UK Racetracks Fly into Rage Over ‘Betting Drones’ That Give Gamblers an Edge

Posted on: January 18, 2019, 06:53h. 

Last updated on: January 18, 2019, 06:54h.

British racetracks are calling for a ban on the unauthorized use of drones during races, which they say gamblers are using to gain a split-second edge for betting on horses.  

Not only do drones relay images from racetracks a few seconds before TV broadcasts, they also give gamblers a wider aerial view of racing maneuvers as they develop, allowing them to see the bigger picture. (Image: PC Mag)

Track officials say the unmanned aerial vehicles are beaming images of races seconds ahead of TV broadcasts which allows the drone-user a serious advantage for in-running wagering on betting exchanges against less enlightened gamblers.

The overhead camera angle also gives users the bigger picture — literally — which can help them see race maneuvers developing that those relying on traditional broadcasts can’t.

Drones have been spotted hovering above at least five different racetracks in recent months. The BBC recently filmed a drone at Southwell Racecourse, while Sportsmail reported last week that it witnessed a drone being flown from the roof of a building at Leicester Racecourse as the horses approached the end of the back straight in the final lap. The drone returned to the roof of the building once the race had finished.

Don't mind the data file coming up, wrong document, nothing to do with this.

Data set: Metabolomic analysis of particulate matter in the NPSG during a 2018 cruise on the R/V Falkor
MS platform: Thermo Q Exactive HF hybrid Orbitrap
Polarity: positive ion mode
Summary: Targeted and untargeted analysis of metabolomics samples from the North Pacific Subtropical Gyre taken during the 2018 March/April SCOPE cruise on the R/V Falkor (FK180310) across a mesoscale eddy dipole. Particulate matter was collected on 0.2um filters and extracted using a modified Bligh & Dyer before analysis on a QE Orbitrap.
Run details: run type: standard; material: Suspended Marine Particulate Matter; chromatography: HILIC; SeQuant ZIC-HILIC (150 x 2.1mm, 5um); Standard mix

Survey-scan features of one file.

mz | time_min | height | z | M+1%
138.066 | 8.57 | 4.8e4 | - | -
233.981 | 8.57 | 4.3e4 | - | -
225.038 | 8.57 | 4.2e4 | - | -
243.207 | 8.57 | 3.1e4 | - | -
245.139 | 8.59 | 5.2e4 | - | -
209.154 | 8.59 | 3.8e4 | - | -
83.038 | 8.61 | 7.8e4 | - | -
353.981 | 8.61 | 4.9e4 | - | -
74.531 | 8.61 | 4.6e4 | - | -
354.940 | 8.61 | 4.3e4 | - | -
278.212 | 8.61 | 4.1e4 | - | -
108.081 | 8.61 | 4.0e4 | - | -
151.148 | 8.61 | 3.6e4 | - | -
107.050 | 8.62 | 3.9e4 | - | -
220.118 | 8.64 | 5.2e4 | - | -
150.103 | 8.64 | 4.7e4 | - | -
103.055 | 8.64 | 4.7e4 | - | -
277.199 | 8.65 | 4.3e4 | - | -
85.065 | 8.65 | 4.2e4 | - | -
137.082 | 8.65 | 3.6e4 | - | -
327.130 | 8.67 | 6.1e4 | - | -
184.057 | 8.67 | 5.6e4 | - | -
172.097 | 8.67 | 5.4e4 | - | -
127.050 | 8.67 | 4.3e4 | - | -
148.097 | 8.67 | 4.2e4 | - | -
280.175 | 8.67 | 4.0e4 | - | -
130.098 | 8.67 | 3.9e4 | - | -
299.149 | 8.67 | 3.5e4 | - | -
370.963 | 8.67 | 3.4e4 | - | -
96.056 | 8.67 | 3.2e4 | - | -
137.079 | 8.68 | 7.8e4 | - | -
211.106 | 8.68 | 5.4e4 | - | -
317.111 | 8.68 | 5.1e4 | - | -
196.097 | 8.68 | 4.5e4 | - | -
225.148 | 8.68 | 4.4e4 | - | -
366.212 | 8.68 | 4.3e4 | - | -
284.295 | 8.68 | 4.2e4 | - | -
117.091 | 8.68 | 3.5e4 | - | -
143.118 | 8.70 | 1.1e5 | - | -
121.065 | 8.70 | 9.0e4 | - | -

Racetracks: ‘It’s Theft’

But to the racetracks it’s about more than just crafty gamblers gaining the upper hand. According to Arena Racing Company (ARC), which own 16 courses across the UK including Southwell, it’s a question of broadcasting rights.

“The broadcast rights of our live action are a key part of our business, as with any sporting venue, so we consider this unauthorized filming and broadcast as theft,” an ARC spokesman told the BBC. “The use of drones for commercial purposes is rightly very heavily controlled by the Civil Aviation Authority and any unauthorized use in this instance potentially has further safety and regulatory implications.”

But the spokesman also admitted that because the drones are generally being piloted from areas where the public has right of way — on the perimeter of land owned by the tracks — there’s currently very little they can do to stop them.

Horses for Courses

The Daily Mail managed to track down a man who claimed to be responsible for around half of the recent drone sightings. He agreed with that assessment.

“I will send pictures to whoever I want to. It won’t be up to the racecourses,” bragged the pilot, who the DM referred to as “Mick.”

“It is my copyright, my pictures, my camera,” he continued. “The racecourse can try to stop me, but they will find that legally very hard without any cameras coming into the racecourse.”

Meanwhile, The Guardian’s racing correspondent Greg Wood, had a different take on the matter, calling the racetracks out on hypocrisy.

“[The tracks] make money by allowing people to sit in [hospitality] boxes, who are given a dedicated internet feed and are able to watch the racing live and bet via a fast internet connection,” said Wood. “They are selling that two-second delay and people are willing to pay thousands of pounds a year.”